Below is a comparison of a the real-world outgoing call background from a Samsung device, what happened when we made an outgoing call from an infected device and stock images saved by the malware in the resources folder:

The outgoing call background effect is achieved in Android using Floating Windows which is essentially a small overlay on top of the current view/activity.

The Dew18 campaign

The earliest sample belonging to this campaign can be traced back to October 22, 2018 whereas the latest one dates to today – December 5, 2018. This indicates that this is a fairly new campaign.

Based on our observations, samples belonging to this campaign have one of the following package names:

  • com.example.dew18.myapplication
  • com.example.dew18.a

Most of the application names and icons are that belonging to Korean financial institutions, few are mentioned below:

  • KB Kookmin Bank
  • NH Capital
  • Hana financial group

Following are few domains that were contacted  by different samples from this campaign during our analysis:


We observed links for the following hardcoded php pages in every sample belonging to this campaign:

  • [server_ip]/InfoFromAPP.php – Information from the infected device is sent to this page
  • [server_ip]/upload_ok.php – We did not see network activity for this page during our analysis

Investigation using VirusTotal for this campaign and IP addresses revealed an interesting page:

  • [server_ip]/login.php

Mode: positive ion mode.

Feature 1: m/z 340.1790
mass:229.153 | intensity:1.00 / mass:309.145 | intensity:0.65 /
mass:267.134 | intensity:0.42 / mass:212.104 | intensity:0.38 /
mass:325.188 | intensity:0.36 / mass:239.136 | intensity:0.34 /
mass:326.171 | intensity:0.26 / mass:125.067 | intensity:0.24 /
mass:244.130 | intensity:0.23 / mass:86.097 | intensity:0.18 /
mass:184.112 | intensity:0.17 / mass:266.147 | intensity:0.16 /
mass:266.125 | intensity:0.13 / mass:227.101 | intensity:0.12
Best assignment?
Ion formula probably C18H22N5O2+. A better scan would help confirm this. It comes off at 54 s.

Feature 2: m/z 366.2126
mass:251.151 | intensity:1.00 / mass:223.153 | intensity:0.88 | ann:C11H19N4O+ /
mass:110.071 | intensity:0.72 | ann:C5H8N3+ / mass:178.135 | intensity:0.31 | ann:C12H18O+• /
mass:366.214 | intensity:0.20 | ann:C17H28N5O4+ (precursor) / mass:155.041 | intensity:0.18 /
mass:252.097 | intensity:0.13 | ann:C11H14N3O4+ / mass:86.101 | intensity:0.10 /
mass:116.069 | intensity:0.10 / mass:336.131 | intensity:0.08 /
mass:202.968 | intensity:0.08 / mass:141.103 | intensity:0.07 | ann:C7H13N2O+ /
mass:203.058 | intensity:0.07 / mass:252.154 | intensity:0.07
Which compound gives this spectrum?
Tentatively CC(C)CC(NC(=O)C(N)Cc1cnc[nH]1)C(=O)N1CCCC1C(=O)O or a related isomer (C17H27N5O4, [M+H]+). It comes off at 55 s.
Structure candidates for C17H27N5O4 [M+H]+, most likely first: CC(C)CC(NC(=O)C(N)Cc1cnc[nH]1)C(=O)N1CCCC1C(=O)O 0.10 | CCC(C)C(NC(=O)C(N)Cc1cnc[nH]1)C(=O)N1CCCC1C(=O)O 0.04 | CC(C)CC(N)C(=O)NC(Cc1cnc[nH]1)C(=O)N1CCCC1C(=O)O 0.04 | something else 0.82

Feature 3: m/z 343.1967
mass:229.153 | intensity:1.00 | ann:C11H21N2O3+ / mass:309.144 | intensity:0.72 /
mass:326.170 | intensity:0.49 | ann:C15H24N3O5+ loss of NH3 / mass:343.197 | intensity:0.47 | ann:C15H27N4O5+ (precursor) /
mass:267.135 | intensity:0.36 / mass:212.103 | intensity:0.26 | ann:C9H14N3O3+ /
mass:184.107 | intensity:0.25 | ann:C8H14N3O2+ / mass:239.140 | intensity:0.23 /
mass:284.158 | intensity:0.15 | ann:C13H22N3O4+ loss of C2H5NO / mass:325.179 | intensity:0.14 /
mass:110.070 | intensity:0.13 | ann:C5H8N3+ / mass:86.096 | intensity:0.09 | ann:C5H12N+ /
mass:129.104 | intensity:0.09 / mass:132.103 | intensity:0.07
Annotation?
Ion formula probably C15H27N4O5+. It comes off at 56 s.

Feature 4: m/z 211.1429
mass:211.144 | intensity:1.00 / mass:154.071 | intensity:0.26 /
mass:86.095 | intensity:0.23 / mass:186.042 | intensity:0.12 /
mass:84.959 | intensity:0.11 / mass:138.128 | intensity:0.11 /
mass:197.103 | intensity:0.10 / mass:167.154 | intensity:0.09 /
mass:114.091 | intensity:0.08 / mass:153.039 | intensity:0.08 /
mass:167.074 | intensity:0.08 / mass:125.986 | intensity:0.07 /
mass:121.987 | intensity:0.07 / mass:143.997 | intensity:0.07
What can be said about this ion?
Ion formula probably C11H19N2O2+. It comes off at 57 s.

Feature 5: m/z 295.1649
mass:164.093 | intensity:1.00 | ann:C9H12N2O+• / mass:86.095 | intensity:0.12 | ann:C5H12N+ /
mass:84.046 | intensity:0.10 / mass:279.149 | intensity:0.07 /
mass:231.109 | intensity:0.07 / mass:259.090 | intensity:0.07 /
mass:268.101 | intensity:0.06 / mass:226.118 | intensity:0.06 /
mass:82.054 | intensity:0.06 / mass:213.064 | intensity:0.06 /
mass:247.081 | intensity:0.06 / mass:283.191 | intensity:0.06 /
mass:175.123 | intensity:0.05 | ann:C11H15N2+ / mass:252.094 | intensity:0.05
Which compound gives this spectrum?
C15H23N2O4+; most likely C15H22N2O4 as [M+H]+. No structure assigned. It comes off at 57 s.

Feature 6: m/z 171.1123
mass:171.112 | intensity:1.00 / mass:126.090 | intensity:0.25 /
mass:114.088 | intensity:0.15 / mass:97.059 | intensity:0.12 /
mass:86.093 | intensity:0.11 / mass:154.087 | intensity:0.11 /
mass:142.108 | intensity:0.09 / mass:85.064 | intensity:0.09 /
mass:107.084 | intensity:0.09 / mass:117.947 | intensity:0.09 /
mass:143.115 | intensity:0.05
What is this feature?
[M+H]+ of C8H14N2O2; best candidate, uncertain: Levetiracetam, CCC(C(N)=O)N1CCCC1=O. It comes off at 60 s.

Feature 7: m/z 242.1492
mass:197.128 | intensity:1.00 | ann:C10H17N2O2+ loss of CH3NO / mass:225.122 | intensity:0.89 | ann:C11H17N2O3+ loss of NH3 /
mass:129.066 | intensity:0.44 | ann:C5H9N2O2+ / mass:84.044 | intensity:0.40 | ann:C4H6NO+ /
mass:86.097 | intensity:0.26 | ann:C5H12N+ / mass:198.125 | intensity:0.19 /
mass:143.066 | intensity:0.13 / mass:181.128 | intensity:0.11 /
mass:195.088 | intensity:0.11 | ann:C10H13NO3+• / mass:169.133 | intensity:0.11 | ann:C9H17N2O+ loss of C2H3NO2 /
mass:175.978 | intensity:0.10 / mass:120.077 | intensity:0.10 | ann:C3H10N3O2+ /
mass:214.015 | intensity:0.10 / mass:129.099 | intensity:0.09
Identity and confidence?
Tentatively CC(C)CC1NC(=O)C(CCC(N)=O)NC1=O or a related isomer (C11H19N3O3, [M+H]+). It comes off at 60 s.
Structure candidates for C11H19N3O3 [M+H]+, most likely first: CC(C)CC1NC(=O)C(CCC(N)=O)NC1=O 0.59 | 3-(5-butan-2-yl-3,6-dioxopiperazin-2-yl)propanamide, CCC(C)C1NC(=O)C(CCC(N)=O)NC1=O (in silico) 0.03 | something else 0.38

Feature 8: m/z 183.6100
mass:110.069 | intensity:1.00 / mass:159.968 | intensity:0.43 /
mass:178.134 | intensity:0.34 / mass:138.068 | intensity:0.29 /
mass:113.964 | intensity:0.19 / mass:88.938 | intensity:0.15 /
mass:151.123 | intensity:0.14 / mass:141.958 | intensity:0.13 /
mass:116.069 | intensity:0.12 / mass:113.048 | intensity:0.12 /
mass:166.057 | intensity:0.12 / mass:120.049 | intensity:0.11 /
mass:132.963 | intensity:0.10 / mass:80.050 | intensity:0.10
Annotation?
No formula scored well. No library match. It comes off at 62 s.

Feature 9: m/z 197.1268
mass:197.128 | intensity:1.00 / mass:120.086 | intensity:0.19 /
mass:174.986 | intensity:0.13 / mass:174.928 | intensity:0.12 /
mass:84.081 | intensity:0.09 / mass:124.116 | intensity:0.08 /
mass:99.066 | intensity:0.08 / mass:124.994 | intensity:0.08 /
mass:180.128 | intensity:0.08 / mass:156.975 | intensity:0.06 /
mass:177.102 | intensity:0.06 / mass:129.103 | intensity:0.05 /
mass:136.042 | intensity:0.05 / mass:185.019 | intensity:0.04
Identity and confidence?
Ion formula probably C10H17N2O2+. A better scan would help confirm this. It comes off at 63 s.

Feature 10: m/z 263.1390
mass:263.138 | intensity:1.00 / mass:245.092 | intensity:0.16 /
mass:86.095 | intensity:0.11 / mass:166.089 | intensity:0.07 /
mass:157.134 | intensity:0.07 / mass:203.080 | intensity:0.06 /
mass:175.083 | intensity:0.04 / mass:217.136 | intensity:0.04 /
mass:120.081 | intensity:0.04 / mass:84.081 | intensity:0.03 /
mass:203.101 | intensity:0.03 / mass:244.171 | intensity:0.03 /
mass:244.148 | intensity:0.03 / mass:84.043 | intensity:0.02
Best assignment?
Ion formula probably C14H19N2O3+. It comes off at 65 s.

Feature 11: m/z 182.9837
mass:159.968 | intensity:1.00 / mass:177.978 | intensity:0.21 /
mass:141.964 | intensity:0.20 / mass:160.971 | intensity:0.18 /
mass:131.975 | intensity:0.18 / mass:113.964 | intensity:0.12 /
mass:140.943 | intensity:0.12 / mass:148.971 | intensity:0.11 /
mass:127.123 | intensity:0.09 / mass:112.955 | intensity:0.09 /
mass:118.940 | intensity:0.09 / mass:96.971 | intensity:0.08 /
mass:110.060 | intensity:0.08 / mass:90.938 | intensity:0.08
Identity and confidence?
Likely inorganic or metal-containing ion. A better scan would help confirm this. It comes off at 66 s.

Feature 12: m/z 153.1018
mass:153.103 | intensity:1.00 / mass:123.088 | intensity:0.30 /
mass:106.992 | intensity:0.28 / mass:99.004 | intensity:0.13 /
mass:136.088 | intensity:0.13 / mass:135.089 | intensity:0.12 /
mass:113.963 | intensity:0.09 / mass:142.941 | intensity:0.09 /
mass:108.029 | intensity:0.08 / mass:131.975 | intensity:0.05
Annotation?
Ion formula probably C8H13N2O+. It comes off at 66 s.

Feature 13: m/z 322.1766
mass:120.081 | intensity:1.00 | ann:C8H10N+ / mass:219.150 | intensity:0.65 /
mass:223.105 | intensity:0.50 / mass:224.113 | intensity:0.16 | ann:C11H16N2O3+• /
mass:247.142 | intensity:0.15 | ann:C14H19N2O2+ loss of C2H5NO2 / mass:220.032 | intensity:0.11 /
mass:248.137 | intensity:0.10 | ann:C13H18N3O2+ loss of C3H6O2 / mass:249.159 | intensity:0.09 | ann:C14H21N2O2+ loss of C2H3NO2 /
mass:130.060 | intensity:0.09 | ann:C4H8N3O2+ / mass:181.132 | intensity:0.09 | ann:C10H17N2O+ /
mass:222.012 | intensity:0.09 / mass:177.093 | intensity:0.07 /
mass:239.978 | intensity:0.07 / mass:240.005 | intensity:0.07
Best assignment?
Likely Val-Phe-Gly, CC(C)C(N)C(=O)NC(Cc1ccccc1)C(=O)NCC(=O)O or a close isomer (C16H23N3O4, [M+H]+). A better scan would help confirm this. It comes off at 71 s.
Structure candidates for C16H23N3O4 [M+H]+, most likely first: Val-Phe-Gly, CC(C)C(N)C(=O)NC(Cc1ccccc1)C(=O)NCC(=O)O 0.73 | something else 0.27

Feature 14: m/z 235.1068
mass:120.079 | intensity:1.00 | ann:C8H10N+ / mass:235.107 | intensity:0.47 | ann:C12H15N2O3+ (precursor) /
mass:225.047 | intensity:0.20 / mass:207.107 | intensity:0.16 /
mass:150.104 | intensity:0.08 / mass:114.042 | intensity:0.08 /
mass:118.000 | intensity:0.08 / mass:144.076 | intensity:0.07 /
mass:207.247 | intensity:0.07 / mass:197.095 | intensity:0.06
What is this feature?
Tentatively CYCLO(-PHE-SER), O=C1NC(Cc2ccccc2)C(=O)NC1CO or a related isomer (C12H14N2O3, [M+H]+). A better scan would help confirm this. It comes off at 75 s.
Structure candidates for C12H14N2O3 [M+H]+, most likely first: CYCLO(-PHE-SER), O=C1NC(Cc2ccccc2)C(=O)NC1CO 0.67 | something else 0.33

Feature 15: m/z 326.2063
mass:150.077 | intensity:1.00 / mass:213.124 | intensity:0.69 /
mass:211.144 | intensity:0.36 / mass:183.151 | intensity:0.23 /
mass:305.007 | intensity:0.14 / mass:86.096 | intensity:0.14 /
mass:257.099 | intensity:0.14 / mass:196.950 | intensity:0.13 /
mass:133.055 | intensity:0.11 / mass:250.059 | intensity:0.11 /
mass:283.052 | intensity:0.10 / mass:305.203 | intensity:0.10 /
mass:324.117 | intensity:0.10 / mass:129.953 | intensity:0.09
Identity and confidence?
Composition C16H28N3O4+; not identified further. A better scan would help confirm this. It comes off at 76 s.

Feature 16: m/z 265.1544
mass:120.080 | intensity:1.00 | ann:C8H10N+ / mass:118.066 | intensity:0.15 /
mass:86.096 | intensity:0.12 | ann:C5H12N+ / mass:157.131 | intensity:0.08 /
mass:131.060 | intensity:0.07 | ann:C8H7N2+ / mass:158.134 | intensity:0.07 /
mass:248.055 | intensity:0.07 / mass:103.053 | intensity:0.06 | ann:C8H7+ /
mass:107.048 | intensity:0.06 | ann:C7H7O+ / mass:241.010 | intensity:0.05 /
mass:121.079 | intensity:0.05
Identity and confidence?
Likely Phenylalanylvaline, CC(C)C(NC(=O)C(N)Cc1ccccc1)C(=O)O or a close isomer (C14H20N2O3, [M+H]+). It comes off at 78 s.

This page contains additional redirects:

  • If an ‘admin’ logs in – /adminpage.php
  • If a ‘user’ logs in – /sample1.php

At the time of writing this blog, one of the pages is still serving a malicious apk belonging to this campaign at the link:

  • [server ip]/aaa.apk

There is a possibility that this campaign operates using a Malware-as-a-Service (MaaS) model as this campaign has a fairly good implementation to carry out financial frauds, this makes it extremely attractive to scammers.


SonicWall Capture Labs provides protection against this threat with the following signatures:

  • AndroidOS.Dew.BNK
  • AndroidOS.Dew.BNK_2



Security News
The SonicWall Capture Labs Threat Research Team gathers, analyzes and vets cross-vector threat information from the SonicWall Capture Threat network, consisting of global devices and resources, including more than 1 million security sensors in nearly 200 countries and territories. The research team identifies, analyzes, and mitigates critical vulnerabilities and malware daily through in-depth research, which drives protection for all SonicWall customers. In addition to safeguarding networks globally, the research team supports the larger threat intelligence community by releasing weekly deep technical analyses of the most critical threats to small businesses, providing critical knowledge that defenders need to protect their networks.